Summer Movie Retrospective
Observer Scene | Thursday, August 28, 2008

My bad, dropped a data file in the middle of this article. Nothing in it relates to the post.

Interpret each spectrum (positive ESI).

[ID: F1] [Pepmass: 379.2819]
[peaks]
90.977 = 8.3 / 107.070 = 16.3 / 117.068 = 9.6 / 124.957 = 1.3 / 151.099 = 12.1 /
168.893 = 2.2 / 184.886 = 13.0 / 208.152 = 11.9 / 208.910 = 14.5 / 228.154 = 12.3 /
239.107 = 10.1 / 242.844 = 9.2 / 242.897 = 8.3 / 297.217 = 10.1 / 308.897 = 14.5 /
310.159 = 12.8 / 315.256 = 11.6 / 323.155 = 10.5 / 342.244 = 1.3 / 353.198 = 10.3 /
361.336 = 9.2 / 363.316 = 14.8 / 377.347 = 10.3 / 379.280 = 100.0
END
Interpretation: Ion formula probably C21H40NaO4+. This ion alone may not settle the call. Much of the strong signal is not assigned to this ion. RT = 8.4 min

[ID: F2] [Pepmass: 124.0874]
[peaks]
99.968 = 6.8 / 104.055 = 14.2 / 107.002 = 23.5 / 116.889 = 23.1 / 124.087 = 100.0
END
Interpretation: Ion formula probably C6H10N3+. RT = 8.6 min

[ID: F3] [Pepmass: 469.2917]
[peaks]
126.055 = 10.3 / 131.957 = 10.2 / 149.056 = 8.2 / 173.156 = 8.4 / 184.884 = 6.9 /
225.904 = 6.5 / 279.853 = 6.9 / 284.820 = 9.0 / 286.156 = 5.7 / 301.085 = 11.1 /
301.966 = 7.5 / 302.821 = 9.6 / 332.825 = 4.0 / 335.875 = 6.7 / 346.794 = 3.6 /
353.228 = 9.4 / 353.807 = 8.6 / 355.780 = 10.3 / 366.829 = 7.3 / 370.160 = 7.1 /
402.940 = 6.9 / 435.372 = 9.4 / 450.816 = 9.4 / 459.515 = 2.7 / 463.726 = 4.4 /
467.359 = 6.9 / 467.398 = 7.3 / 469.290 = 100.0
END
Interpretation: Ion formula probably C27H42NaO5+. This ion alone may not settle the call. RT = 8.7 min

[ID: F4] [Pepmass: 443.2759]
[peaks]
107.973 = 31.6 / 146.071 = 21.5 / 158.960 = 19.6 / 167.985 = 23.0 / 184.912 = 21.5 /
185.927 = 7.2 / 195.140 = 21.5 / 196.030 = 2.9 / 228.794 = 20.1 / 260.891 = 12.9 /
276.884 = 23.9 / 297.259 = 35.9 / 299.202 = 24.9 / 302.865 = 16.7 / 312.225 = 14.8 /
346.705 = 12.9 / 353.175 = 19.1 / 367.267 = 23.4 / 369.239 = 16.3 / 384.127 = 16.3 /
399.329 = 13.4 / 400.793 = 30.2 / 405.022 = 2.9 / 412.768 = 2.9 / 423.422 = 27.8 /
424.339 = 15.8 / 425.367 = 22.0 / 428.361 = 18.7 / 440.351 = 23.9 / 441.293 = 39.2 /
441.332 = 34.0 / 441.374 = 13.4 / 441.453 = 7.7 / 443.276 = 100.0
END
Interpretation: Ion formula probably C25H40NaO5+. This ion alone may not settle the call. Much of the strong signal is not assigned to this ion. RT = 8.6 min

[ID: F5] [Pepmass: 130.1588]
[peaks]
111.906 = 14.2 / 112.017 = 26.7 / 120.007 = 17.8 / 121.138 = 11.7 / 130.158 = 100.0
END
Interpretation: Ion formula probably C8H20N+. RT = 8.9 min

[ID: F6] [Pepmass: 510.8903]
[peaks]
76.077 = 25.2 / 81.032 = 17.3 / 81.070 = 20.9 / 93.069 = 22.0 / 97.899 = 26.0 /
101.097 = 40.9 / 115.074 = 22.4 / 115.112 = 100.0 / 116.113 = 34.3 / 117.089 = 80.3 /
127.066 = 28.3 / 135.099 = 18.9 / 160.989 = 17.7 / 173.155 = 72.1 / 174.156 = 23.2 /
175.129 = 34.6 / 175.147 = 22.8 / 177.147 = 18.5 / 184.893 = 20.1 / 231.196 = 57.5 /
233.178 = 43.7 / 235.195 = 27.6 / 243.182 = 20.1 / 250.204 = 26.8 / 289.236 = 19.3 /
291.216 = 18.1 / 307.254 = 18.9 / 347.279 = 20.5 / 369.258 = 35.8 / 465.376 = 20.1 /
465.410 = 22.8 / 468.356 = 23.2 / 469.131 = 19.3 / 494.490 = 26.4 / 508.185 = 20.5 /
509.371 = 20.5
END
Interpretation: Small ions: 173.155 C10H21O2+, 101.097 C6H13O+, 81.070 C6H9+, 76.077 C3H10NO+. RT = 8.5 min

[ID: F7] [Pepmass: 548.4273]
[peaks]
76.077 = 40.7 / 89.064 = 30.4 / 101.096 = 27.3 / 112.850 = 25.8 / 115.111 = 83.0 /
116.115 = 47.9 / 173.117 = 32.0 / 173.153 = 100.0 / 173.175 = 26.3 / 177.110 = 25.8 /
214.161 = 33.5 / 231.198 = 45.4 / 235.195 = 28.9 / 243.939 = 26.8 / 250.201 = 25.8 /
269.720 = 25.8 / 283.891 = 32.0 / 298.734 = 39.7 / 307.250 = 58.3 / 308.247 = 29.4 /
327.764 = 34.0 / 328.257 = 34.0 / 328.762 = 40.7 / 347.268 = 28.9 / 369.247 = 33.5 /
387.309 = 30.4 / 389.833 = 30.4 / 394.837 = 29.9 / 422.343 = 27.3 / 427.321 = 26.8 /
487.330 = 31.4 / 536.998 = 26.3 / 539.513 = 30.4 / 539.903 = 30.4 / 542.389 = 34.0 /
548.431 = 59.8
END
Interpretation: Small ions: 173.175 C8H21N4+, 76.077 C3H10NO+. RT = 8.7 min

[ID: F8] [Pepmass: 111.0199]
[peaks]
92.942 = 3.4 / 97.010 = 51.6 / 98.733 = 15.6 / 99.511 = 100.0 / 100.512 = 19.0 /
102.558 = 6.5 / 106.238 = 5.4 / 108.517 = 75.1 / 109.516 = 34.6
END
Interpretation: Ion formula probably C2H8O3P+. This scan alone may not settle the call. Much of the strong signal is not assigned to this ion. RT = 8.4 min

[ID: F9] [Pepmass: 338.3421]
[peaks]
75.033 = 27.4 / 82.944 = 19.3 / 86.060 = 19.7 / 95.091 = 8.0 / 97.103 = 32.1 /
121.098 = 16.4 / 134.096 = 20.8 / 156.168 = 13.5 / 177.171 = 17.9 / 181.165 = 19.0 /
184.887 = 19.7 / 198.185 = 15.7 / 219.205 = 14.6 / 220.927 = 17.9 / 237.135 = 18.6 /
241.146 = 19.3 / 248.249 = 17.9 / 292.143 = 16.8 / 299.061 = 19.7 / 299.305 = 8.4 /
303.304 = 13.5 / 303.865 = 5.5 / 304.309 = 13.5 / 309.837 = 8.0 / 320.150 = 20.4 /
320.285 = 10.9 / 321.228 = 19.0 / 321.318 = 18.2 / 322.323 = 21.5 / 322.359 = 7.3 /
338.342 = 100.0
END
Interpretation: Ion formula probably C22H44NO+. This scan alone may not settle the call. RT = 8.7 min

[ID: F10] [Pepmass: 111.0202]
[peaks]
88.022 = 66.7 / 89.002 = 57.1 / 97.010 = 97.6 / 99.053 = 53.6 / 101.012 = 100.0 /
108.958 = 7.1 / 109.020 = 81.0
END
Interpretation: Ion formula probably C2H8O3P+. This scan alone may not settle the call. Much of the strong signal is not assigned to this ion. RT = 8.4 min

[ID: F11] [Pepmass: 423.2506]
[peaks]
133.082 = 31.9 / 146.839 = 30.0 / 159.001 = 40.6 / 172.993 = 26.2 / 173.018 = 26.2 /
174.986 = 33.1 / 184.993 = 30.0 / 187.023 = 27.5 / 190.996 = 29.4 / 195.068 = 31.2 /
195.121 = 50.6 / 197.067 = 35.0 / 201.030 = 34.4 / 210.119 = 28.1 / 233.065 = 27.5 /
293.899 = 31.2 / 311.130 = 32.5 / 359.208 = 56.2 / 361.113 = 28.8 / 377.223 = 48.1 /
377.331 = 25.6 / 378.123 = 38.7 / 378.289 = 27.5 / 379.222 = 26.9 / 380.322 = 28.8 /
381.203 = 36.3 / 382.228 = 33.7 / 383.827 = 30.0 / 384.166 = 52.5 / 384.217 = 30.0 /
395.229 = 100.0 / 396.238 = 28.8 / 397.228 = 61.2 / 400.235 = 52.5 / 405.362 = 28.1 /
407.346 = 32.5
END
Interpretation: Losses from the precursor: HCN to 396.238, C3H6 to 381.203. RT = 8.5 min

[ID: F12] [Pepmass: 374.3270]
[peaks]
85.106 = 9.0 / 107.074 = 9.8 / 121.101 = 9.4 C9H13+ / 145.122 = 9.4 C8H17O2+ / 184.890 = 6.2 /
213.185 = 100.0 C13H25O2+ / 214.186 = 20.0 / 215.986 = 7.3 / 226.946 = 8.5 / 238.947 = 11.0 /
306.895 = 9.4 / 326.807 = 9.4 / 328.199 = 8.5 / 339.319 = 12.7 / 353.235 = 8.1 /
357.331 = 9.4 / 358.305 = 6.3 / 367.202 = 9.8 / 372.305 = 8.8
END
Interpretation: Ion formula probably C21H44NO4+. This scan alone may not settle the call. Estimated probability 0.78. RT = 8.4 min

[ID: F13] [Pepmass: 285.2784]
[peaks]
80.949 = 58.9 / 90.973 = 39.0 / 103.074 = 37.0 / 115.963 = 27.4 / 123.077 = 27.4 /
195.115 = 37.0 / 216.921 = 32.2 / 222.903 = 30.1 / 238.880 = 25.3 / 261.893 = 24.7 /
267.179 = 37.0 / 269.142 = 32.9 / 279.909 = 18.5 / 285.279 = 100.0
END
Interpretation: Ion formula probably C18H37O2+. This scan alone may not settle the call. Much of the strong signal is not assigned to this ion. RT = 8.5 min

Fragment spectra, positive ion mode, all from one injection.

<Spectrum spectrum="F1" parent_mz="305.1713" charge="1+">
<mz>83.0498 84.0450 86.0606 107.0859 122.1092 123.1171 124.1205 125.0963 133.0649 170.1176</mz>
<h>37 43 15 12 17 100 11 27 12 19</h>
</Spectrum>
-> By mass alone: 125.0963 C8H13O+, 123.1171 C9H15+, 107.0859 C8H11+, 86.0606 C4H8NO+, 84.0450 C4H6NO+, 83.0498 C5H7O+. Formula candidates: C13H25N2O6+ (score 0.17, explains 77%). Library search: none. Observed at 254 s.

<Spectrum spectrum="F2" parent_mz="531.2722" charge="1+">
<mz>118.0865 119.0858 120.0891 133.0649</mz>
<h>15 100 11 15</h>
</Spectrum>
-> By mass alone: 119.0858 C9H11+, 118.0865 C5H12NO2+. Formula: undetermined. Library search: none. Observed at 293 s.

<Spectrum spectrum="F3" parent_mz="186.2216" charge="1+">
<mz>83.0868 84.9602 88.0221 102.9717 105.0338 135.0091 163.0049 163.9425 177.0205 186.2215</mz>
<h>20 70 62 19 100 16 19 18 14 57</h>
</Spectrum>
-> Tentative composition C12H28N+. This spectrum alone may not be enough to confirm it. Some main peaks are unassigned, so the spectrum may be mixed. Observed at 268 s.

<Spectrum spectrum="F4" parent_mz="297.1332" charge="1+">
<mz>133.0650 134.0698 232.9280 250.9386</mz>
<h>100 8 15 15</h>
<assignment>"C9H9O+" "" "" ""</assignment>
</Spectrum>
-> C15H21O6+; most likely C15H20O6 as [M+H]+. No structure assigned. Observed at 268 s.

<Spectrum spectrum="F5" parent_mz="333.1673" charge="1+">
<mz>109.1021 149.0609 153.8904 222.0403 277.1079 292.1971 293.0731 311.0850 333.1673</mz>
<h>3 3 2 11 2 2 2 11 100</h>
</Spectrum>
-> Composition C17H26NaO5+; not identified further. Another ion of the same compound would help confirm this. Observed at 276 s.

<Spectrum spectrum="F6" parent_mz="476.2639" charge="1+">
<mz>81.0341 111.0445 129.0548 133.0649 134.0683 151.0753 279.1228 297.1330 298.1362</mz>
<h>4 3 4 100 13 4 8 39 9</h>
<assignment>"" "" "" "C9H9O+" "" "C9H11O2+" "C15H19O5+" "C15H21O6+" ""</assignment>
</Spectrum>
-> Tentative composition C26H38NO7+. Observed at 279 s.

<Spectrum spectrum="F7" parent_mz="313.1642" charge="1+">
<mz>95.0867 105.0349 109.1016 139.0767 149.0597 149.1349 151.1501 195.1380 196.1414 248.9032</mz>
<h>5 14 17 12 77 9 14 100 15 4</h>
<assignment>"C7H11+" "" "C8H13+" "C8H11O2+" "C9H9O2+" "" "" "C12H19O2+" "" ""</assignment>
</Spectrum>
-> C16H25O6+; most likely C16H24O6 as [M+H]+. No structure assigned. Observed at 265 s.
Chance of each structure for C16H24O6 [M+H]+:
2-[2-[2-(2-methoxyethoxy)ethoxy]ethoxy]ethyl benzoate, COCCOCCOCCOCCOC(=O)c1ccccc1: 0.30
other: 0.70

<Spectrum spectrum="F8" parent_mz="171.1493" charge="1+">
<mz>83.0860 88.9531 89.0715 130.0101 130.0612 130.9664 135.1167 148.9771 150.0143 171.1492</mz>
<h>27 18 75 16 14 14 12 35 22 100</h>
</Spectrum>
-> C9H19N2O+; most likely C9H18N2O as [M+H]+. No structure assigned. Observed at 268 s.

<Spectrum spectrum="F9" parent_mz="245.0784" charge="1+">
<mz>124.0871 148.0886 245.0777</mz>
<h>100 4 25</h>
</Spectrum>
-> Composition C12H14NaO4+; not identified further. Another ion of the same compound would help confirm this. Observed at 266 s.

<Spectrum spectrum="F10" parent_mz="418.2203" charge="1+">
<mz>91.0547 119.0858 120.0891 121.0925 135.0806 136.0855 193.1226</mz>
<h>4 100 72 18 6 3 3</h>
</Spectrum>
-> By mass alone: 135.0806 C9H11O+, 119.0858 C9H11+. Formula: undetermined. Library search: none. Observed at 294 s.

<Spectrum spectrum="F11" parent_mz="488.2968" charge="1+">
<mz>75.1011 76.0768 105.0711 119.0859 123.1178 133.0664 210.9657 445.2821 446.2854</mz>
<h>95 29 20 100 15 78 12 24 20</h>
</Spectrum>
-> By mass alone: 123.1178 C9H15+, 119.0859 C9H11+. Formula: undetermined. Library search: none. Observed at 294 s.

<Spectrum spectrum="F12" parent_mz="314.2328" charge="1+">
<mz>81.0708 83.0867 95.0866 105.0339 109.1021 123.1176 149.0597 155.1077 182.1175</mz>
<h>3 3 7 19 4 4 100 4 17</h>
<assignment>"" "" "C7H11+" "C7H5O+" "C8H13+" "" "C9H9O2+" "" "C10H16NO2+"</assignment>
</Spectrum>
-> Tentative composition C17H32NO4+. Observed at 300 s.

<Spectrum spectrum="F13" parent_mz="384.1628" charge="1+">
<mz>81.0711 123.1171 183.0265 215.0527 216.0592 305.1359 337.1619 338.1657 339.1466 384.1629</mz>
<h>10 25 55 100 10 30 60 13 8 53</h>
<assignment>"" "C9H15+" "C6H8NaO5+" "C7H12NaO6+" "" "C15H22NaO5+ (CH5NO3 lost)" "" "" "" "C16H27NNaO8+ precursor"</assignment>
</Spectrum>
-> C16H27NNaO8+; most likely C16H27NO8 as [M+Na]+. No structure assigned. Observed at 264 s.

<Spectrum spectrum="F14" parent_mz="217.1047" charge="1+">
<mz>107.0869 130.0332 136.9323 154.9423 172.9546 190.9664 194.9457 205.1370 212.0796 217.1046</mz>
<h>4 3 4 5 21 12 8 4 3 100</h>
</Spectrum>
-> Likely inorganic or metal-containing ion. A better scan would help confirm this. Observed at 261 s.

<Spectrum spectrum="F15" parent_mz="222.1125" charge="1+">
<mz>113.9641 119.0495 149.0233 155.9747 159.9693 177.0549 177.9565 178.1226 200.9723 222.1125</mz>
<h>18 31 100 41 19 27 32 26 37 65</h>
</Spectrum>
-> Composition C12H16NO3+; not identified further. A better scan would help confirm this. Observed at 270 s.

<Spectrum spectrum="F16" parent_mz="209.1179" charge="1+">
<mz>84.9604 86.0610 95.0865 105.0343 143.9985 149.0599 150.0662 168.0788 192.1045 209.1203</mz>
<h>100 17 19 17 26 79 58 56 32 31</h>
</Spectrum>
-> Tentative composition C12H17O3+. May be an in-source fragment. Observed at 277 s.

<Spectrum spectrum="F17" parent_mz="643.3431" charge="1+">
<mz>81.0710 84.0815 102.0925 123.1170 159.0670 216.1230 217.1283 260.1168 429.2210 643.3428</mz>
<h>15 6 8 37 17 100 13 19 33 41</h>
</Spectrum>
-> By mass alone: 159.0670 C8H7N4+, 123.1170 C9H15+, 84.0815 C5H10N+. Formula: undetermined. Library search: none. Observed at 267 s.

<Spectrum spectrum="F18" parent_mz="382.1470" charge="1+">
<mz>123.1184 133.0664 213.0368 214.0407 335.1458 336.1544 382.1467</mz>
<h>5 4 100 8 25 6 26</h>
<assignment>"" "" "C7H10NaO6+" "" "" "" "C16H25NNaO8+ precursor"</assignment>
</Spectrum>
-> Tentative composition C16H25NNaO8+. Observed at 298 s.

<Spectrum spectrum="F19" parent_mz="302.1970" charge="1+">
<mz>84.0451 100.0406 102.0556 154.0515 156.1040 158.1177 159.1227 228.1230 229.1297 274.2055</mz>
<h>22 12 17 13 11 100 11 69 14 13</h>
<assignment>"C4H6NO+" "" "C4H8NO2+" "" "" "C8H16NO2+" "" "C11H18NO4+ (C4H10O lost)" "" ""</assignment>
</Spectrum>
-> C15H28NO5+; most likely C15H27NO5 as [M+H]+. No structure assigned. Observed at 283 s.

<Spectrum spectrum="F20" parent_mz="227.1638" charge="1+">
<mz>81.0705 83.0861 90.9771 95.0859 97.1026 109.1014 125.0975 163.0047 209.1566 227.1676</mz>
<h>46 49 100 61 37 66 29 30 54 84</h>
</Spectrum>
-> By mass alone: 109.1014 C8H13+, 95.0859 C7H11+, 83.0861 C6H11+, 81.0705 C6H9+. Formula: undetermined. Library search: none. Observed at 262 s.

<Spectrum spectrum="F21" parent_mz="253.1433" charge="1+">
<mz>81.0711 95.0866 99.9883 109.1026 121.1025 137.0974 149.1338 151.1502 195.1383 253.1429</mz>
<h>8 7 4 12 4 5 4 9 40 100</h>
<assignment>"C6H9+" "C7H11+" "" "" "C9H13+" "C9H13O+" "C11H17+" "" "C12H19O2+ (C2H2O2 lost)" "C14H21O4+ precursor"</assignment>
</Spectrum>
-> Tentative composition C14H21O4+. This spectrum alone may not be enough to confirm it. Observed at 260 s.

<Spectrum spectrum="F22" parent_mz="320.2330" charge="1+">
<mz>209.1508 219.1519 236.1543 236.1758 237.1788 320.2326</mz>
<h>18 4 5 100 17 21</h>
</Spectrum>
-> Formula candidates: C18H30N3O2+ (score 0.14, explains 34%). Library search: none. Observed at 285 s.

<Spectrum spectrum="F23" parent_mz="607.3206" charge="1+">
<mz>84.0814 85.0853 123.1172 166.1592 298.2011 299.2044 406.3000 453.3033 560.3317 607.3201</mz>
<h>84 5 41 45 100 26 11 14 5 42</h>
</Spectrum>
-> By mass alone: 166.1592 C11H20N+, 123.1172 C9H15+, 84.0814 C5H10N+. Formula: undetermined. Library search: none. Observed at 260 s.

Indiana Jones and the Kingdom of the Crystal Skull:If not the perfection fans had hoped for, the fourth film in the Indiana Jones series, “Indiana Jones and the Kingdom of the Crystal Skull,” is a rollicking ride. The plot crosses the fine line the series has always walked between mythology and the supernatural a little too far in parts, but who can complain when the man in the hat is finally back? Suspend your disbelief and immerse yourself in the adventure. Harrison Ford reprises his iconic role with relative ease and recaptures Indiana while gracefully ageing the character. The return of Marion Ravenwood (played by Karen Allen) is a treat, even if her character has been softened from the barkeep that could drink anyone under the table. Shia LeBeouf and Cate Blanchette both take up the hard task of introducing new characters with relative success. LeBeouf’s character, Mutt Williams, plays up the new 1950s setting and is a fun sidekick and Blanchette captures the cold, Soviet Col. Dr. Irina Spalko well. But at its core the movie was still about an archaeologist, his revolver, his whip and his mileage, and that’s more than enough. WALL-E:Wall-E will take the Oscar for best animated film. There are whisperings that it may even be the first film since Disney’s “Beauty and the Beast” in 1991 to receive a best picture nomination. It certainly deserves one. Ben Burtt, probably most famous for his work on Star Wars, scores again in this film. The sound design is astounding. The first forty-five minutes of the film have no dialogue, but you couldn’t even notice as the robot heroes conversed in beeps and whistles. Beautiful and skilled animation bring a fluid and vibrant life to the characters. Wall-E is lovable and more real than the protagonists found in many films, despite being both a robot and animated. The storyline of “Wall-E” is appealing to all ages, a classic adventure love story filled with humor, while maintaining a timely relevance to world issues. Pixar has succeeded again. Wall-E is charming, funny, and a work of art. The Fall:Shot on location in over 28 countries around the world, Tarsem Singh’s “The Fall” is a spectacular epic that has not been seen in a long while. A story within a story, “The Fall” begins in a 1920’s Los Angeles hospital. Severely injured stuntman Roy Walker (Lee Pace) tells a story to another young patient, Alexandria (Catinca Untaru), about five mythical heroes and their quest to rid the world of the evil Odious. But Walker’s story begins to blend with reality as the characters learn more about themselves and each other and soon it is Alexandria who must save the story, and her new friend, from his own destructive tailspin. In her first film, Catinca Untaru is a captivating young actress that expresses the imagination, curiosity, and innocence of her character. Like his previous work, Singh’s film is so aesthetically stunning that it could be watched for just that, but it is bolstered by a moving story and endearing characters. Tropic Thunder:Newsweek called it the “funniest movie of the summer,” The New Yorker wrote it off as “flailing and unfocused,” and yet Roger Ebert gave it 3 and 1/2 stars. The truth of the matter is this: “Tropic Thunder” is dastardly obscene, politically incorrect and the funniest movie you may see in years. It’s a story following the filming of a blundering Vietnam War epic which falls behind schedule, vaults into insanity with a Reality TV twist and lands well behind enemy lines. It’s a story about men on their way out: a peaked action star (Ben Stiller) struggling for acknowledgement as a serious actor, a coked up fart-joke movie star (Jack Black) losing touch with reality, a five-time Oscar winning, self-indulged Australian actor (Robert Downey Jr.) whose controversial “blackening” procedure leaves him with an identity crisis and a rap-icon (Brandon T. Jackson) on his way out of the closet. Tropic Thunder is a film egregiously loaded with insults and caustic wit surely to offend and provoke laughs at the same time. But the film’s best treat, hidden behind Stiller, Black and Downey’s leading roles, its most profane and entertaining performance, comes from an actor whose name I won’t reveal, because not knowing the actor’s identity makes the discovery all the more amusing.The Dark Knight:”The Dark Knight” was, there is no other word for it, epic. The story was epic, the effects were epic, and so was the running time. Christian Bale reprieves his role as Bruce Wayne, the billionaire playboy who spends his free time donning a cape and saving Gotham from all levels of crime. When we meet him, most of the crime has been cleaned up, leaving a void that one man, well, creature, seeks to fill. Cue Heath Ledger, in the role that will most certainly earn him an Oscar nod, if not the Oscar itself, as The Joker. Once his twisted, mesmerizing character walks onto the scene, the performance is so enthralling that one easily forgets he is gone. Ledger will never again grace the screen, but that fact doesn’t overshadow the film at all. It comes as almost an afterthought, something to mull about as the credits roll. Instead, the film builds and builds and just as it seems there could be nothing more climactic at all, it turns around and does it all again. Go ahead and see it again, if you haven’t already started your ticket stub collection.Dr. Horrible’s Sing Along Blog:What do you do when all your writers go on strike, the TV show you are developing stops production, and your creative mind is still boiling as it always does? You make a straight-to-internet series of musical video shorts, of course! At least, that is what Joss Whedon does. The man behind “Buffy the Vampire Slayer” and “Firefly” roped together a filming crew and a few actor buddies to create “Dr. Horrible’s Sing Along Blog,” a tale of one misfit criminal mastermind, Dr. Horrible (Neil Patrick Harris), as he attempts to join the Evil League of Evil. His master plans are overrun by Captain Hammer (Nathan Fillion, reprieving his role as a captain, though this time without the spaceship and duster). The quest gets complicated when the girl of his dreams, Penny from the laundramat, starts going out with Captain Hammer. Melodies reminiscent of the musical Buffy episode abound, as does classic Whedonesque humor. Though he plays straight into his niche audience, the Joss Boss manages to create a 45-minute story that is sweet and laugh-out-loud funny. It can be seen on Hulu and downloaded on iTunes.